DNA homology between ape and man has been reported to be 96% when considering only the current protein-mapping sequences, which represent only 2% of the total genome. However, the actual similarity of the DNA is approximately 70% to 75% when considering the full genome, including the previously presumed "junk DNA," which has now been demonstrated to code for supporting elements in transcription or expression. The 25% difference represents almost 35 million single nucleotide changes and 5 million insertions or deletions.
In Dr. Kuhn's view, this poses a problem for Darwinian evolution because the "[t]he ape to human species change would require an incredibly rapid rate of mutation leading to formation of new DNA, thousands of new proteins, and untold cellular, neural, digestive, and immune-related changes in DNA, which would code for the thousands of new functioning proteins."
Kuhn also observes that a challenge to neo-Darwinism comes from the Cambrian explosion:
Thousands of specimens were available at the time of Darwin. Millions of specimens have been classified and studied in the past 50 years. It is remarkable to note that each of these shows a virtual explosion of nearly all phyla (35/40) of the animal kingdom over a relatively short period during the Cambrian era 525 to 530 million years ago. Since that time, there has been occasional species extinction, but only rare new phyla have been convincingly identified. The seminal paper from paleoanthropologists J. Valentine and D. H. Erwin notes that the absence of transitional species for any of the Cambrian phyla limits the neo-Darwinian explanation for evolution.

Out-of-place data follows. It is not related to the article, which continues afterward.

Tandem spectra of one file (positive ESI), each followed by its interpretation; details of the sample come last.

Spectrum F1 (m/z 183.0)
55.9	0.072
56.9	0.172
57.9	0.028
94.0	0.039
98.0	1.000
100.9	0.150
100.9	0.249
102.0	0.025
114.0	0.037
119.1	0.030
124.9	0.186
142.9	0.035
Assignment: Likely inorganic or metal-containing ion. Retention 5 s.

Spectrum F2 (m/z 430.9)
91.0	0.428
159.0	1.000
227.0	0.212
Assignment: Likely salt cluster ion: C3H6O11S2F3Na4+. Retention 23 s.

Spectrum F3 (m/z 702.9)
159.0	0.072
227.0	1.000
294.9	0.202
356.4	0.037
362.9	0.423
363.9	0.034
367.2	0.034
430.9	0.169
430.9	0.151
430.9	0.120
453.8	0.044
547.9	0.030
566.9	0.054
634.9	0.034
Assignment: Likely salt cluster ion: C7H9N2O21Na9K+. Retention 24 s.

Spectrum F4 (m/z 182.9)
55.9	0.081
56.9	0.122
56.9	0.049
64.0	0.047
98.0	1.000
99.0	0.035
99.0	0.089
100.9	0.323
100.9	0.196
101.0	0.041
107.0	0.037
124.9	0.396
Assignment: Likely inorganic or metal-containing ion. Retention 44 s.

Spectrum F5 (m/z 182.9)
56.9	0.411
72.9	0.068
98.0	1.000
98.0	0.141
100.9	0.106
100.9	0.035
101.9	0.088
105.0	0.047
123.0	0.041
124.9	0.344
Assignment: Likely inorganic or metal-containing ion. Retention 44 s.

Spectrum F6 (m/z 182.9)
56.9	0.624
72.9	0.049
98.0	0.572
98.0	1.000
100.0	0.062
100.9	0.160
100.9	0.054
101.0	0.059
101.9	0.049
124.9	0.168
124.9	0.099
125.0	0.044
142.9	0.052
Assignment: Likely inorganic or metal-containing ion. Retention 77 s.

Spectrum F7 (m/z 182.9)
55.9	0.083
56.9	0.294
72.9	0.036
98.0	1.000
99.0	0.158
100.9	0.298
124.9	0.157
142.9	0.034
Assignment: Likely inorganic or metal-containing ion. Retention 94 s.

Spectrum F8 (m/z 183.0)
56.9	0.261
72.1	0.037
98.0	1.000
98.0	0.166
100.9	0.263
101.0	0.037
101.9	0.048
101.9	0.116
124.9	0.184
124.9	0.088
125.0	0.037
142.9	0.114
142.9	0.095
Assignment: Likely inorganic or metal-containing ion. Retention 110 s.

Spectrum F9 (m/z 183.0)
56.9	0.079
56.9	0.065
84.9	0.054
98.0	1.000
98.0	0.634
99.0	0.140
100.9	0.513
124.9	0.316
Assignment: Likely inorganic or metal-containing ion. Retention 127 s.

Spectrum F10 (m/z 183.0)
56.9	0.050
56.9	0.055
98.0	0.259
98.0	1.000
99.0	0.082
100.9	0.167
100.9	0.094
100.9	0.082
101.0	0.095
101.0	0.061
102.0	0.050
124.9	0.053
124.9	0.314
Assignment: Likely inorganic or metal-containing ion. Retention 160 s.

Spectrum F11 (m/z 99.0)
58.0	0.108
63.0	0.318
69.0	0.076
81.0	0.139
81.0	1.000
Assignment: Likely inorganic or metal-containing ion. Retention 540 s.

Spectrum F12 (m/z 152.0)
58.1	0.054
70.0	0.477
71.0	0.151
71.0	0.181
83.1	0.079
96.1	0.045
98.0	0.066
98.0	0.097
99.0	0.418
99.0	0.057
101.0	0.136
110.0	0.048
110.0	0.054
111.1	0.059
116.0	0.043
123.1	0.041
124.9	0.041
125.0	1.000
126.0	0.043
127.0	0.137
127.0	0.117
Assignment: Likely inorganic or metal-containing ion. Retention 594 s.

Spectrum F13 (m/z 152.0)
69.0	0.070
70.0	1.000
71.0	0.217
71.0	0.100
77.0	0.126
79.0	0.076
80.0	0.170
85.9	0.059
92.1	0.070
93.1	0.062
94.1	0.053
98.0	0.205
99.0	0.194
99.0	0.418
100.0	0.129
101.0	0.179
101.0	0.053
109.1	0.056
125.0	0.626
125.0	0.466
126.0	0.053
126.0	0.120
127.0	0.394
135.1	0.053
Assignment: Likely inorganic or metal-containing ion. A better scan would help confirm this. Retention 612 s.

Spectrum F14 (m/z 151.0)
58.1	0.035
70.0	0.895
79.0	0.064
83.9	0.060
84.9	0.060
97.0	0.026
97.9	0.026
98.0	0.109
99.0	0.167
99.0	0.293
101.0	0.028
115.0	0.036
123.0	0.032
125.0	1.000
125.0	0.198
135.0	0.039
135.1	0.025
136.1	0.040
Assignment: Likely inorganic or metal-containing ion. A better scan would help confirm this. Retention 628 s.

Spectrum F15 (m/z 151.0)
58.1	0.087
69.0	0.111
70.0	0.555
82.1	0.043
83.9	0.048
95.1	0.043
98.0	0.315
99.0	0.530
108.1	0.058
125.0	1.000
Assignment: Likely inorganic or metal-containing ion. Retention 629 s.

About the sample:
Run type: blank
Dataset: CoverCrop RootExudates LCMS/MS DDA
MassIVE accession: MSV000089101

Despite Texas's call for discussing the scientific strengths and weaknesses of Darwinian evolution, Kuhn closes by noting, "In 2011, when new textbooks were presented to the State Board of Education, 9 out of 10 failed to provide the mandated supplementary curricula, which would include both positive and negative aspects of evolution (44)." Citing Discovery Institute's Report on the Texas Textbooks, he laments:
[S]everal of the textbooks continued to incorrectly promote the debunked Miller-Urey origin of life experiment, the long-discredited claims about nonfunctional appendix and tonsils, and the fraudulent embryo drawings from Ernst Haeckel. In essence, current biology students, aspiring medical students, and future scientists are not being taught the whole story. Rather, evidence suggests that they continue to receive incorrect and incomplete material that exaggerates the effect of random mutation and natural selection to account for DNA, the cell, or the transition from species to species.
Kuhn concludes, "It is therefore time to sharpen the minds of students, biologists, and physicians for the possibility of a new paradigm."
Douglas D. Axe, Philip Lu, and Stephanie Flatau, “A Stylus-Generated Artificial Genome with Analogy to Minimal Bacterial Genomes,” BIO-Complexity, Vol. 2011(3) (2011).
This peer-reviewed paper is a follow-up up to the 2008 PLoS One paper co-authored by Axe and Lu on Stylus, a computer simulation of evolution which is more faithful to biological reality than many others. This 2011 paper explains that the “functions” of the digital organisms in other simulations are often divorced from real-world meaning. They designed Stylus to present a more accurate picture: